When it comes to U-I collaboration, where do the Social Sciences fit?
Two of the speakers at the UIDP22 panel, U-I Social Sciences Collaborations, came from online giants Google and Facebook. But the topics they addressed did not center upon the “digital miracles” of the Internet, such as search engines or social media, nor did they touch upon about how these companies use big data, artificial intelligence, computer science, or statistics. Instead, they talked about how they engage social scientists as integral partners in their research and development programs.
Google does research that involves machine learning, an area where social sciences are critical. Panelist Neal Patel the head of human/social dynamics at Google described supervising a machine and teaching it human behavior, such as clicking on things, sorting tasks, looking at what people write. He went on to describe the importance of social scientists in the cycle of research that needs to continue in order to improve the performance of the machine
Patel also described two marketing campaigns, one for Pfizer and one for Goodyear (both are UIDP members) where the successes of these campaigns were based on insights gained from research by anthropologists and other social scientists. He suggested that if Google wants to use data well, the company needs to think about how to form partnerships between industry and social science.
Lauri Kanerva, Research Management Lead, Facebook, also emphasized the important role of social scientists in the company’s research. Facebook has used social scientists to research topics such as online bullying and eating disorders. These topics that ultimately answer a product-related questions. Research collaborations are common for the company, which has collaborated with just under 100 researchers from 46 schools in eight countries.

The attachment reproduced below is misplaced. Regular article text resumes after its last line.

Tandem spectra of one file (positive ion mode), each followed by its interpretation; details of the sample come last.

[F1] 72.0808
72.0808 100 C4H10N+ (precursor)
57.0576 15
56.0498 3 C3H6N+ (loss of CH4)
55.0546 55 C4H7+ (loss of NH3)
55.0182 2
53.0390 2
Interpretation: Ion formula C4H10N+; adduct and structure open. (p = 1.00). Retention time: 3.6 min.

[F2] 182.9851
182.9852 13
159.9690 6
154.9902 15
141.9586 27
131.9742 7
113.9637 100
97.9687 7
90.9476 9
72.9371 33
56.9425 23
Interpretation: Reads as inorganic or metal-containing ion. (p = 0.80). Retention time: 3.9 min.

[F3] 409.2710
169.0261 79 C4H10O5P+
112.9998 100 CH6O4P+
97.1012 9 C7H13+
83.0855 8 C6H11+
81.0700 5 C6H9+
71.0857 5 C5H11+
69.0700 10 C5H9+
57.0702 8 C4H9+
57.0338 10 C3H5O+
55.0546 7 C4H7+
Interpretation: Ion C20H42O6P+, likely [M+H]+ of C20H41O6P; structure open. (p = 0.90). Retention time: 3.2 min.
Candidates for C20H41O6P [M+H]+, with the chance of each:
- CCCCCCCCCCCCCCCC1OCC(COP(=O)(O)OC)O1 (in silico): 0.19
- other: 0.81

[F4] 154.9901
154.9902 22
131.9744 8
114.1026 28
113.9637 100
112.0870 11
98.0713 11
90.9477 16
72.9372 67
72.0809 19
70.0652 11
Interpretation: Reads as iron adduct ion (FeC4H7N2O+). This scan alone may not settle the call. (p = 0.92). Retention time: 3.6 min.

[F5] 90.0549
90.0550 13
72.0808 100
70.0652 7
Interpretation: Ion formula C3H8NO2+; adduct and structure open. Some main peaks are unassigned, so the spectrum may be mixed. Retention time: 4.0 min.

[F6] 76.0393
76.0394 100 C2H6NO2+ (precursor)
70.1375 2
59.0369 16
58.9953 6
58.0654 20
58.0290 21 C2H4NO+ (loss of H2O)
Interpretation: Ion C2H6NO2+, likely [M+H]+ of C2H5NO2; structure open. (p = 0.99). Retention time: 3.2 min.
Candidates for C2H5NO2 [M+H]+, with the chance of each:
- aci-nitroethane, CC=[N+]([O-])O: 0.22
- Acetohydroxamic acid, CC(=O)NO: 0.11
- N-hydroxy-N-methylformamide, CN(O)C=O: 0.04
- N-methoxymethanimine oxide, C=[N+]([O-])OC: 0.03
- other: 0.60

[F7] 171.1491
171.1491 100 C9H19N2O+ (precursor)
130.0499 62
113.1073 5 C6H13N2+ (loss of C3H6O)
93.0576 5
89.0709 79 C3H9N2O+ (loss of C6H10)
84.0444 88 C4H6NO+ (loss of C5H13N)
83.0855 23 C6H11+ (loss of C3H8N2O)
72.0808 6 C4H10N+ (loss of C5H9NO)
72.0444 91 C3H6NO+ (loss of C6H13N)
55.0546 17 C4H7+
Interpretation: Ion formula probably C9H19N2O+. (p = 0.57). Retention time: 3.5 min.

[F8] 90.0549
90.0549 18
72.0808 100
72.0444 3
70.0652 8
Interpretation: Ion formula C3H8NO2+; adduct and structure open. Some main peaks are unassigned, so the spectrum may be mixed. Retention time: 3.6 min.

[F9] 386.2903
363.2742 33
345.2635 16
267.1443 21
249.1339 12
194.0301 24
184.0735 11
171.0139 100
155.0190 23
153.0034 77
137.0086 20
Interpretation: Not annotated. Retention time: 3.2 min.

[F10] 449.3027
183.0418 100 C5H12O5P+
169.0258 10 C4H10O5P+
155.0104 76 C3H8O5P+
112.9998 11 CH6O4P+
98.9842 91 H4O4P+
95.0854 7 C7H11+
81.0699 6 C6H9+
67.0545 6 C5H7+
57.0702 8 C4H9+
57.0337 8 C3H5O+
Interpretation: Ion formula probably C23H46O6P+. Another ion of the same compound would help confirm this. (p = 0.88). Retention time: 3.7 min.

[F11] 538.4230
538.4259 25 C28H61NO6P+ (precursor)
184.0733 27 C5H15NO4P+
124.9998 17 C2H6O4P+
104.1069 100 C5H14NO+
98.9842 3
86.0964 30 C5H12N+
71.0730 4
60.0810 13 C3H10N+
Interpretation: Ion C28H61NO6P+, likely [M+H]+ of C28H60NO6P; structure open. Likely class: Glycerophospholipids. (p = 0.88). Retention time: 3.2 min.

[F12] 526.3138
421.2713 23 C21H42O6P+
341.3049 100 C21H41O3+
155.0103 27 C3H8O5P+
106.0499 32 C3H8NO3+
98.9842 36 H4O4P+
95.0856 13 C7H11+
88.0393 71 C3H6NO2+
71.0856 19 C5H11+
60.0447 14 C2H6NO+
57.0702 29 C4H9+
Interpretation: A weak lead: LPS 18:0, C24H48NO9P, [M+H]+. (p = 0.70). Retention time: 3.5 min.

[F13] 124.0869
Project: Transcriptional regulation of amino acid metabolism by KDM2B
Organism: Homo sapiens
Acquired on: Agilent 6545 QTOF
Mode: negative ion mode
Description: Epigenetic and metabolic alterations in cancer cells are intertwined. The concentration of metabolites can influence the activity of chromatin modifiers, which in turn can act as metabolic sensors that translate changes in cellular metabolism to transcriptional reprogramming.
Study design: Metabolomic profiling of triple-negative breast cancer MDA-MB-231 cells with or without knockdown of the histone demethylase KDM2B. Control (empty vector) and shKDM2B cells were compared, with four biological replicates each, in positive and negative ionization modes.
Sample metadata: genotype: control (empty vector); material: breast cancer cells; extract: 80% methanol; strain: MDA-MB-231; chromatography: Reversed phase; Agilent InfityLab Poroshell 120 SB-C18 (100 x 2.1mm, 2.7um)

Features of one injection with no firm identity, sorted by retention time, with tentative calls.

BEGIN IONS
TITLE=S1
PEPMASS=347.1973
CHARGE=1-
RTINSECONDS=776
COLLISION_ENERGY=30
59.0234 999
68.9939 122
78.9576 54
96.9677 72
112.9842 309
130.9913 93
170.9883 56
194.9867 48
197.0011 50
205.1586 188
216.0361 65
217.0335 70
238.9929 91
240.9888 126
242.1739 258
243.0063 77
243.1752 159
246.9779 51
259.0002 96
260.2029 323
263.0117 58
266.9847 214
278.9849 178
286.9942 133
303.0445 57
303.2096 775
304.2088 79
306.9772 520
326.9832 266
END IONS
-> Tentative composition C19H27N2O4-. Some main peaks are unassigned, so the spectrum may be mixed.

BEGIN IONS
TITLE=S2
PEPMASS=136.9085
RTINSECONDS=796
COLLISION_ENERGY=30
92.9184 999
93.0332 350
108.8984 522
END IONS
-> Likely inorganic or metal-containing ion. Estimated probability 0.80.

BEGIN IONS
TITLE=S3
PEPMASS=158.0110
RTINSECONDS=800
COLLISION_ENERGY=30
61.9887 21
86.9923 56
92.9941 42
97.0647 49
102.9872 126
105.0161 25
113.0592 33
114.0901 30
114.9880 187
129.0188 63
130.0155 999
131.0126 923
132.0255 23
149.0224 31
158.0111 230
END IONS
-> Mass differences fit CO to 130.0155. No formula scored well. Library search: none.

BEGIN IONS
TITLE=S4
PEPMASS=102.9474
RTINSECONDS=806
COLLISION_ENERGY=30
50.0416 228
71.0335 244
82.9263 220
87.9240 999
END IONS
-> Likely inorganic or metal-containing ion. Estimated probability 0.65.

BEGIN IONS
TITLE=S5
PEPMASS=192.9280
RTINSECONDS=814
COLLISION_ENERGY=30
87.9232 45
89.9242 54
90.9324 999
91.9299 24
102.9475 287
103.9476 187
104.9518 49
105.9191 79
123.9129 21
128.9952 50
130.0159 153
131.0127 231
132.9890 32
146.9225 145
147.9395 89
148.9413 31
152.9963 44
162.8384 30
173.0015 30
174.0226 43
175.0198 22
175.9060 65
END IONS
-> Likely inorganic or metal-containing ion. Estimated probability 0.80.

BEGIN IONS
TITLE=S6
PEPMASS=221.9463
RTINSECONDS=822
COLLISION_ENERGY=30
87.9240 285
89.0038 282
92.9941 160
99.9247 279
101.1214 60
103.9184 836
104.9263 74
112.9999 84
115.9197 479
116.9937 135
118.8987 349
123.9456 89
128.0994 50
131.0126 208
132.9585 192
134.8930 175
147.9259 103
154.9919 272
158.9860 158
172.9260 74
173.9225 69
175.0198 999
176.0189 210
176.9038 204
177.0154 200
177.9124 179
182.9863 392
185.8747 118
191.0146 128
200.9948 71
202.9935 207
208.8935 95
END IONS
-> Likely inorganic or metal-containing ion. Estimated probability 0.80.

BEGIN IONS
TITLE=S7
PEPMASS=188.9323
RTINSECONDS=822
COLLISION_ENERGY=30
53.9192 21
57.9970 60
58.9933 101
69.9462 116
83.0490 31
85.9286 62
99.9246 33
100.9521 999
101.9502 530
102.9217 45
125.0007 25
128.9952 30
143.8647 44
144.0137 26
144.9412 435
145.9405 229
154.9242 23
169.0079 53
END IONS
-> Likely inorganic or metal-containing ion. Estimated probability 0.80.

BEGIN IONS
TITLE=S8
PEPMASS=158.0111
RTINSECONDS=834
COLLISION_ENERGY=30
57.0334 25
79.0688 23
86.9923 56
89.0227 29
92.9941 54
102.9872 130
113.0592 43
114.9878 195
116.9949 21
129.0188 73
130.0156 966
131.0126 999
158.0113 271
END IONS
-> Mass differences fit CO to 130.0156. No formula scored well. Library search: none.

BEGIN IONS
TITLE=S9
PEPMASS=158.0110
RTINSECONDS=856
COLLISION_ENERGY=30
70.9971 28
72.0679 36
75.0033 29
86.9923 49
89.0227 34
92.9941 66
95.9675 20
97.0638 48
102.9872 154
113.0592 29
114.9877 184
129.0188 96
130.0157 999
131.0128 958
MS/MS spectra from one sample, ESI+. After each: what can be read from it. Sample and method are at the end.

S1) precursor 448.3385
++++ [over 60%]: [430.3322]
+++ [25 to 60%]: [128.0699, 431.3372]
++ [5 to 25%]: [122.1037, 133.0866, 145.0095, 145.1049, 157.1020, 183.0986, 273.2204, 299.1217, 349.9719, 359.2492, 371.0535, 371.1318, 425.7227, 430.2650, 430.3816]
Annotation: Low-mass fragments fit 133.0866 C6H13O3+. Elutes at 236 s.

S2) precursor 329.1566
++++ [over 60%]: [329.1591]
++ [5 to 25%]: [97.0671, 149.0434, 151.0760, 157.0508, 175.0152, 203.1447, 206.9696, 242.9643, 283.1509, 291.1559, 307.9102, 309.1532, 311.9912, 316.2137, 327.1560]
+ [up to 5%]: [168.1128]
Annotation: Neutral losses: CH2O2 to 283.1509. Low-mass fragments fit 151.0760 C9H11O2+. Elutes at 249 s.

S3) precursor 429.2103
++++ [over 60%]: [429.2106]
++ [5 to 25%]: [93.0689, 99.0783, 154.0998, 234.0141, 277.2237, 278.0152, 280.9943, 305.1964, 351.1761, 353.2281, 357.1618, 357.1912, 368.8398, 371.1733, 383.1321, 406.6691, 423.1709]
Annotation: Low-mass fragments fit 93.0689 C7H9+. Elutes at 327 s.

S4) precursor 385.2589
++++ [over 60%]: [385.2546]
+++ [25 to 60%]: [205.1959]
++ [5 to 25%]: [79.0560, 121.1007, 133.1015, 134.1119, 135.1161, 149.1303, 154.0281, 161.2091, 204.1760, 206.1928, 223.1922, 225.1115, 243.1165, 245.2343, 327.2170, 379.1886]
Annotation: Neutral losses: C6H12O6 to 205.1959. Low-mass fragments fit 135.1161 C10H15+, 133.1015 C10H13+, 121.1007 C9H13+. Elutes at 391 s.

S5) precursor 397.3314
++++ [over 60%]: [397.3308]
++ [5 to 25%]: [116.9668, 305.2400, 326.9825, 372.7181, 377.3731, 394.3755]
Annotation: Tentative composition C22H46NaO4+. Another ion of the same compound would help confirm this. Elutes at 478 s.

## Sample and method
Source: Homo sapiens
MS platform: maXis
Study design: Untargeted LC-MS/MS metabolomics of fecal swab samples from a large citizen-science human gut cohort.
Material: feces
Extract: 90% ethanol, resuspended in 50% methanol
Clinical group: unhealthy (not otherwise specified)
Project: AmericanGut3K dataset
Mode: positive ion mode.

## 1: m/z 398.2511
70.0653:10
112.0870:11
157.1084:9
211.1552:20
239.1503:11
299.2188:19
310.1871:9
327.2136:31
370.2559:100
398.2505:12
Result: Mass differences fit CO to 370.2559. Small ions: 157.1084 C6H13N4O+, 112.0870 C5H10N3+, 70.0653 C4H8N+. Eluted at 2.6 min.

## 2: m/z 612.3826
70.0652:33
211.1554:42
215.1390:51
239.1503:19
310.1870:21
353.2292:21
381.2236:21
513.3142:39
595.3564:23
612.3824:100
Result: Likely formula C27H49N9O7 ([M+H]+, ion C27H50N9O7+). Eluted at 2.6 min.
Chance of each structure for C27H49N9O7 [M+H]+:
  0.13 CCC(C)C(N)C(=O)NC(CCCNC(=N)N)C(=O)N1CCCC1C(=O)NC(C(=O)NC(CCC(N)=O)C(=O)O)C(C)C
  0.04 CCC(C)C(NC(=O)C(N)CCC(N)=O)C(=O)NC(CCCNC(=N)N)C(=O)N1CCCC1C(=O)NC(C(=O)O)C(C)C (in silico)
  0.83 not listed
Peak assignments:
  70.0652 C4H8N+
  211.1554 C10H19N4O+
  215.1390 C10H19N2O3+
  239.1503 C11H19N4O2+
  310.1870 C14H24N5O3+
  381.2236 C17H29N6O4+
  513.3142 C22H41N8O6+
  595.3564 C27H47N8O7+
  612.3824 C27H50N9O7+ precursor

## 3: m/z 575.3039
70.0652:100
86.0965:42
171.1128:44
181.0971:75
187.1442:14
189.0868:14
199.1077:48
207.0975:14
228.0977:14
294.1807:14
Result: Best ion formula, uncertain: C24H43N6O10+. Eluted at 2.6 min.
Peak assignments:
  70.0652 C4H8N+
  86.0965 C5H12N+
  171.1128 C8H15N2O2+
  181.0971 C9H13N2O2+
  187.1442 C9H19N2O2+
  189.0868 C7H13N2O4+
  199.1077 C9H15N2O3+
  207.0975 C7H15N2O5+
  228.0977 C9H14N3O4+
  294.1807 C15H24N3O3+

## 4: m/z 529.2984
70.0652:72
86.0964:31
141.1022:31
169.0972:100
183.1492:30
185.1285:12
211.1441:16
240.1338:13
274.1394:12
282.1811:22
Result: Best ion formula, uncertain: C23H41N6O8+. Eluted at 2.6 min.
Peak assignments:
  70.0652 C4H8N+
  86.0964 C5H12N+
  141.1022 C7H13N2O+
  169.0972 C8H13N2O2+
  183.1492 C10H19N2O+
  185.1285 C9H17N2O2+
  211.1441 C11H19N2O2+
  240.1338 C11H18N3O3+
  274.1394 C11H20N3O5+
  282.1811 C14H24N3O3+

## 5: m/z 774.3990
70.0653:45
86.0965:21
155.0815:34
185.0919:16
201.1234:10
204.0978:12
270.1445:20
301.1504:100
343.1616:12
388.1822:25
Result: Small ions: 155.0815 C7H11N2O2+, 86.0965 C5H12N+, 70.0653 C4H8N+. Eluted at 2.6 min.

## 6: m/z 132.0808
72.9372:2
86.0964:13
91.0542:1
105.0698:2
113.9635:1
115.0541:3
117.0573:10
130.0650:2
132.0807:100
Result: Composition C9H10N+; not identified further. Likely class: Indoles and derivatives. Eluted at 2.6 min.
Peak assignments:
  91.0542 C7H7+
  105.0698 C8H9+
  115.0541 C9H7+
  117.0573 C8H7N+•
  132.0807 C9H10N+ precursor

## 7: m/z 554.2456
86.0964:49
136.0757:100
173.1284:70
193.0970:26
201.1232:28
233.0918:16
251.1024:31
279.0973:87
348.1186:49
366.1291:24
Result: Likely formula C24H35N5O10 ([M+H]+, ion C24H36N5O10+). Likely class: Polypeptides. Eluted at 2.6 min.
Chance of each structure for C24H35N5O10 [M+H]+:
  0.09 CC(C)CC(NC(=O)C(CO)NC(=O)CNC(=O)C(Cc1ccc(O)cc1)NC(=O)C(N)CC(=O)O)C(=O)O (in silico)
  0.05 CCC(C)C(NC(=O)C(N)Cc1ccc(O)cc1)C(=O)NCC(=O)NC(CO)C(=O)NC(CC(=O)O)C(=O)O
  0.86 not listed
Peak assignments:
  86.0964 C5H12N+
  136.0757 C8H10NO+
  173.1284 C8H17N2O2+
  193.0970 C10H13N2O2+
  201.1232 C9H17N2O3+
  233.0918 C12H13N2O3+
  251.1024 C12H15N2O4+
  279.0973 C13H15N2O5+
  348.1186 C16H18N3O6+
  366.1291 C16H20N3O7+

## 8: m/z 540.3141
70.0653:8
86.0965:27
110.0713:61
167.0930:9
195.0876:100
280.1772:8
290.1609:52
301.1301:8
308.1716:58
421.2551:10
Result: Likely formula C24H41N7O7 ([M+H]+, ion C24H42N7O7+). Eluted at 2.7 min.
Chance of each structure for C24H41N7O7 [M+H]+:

Kanerva described receiving a lot of requests for data, with emails arriving weekly from academics from all over the world, telling Facebook, “we don’t want to bother you, we just want your data!” He went on to say Facebook looks at every request as a collaboration and wants an internal Facebook researcher to be 100% responsible for the research.
Panelist Denise Bulling, Senior Director, University of Nebraska Public Policy Center, concurred with Kanerva’s advice that faculty should be thinking in terms of collaboration, rather than just taking data and doing their own research. Bulling described how industry partners will expect regular updates on how the research is going at every step of the way, including wanting to know the obstacles the researchers face and how the company can help remove them. She cautioned that university researchers shouldn’t just expect to hand over finished products to industry partners.
While there is a place for social scientists in U-I collaborations, Mario Scalora, Professor, Psychology, University of Nebraska-Lincoln, pointed out that faculty don’t typically have an entrepreneurial mindset, especially in social sciences, where people often go on the academic track. He described not being promoted or granted tenure because he did collaborations but because of the data he gathered through the collaborations.
Both Patel and Kanerva offered advice for universities that would like to collaborate with their companies. Patel encouraged professors and administrators to invite people from industry to talk to students and faculty, and Kanvera suggested engaging with people at conferences and following up with a phone call. Both agreed that personal relationships are extremely important.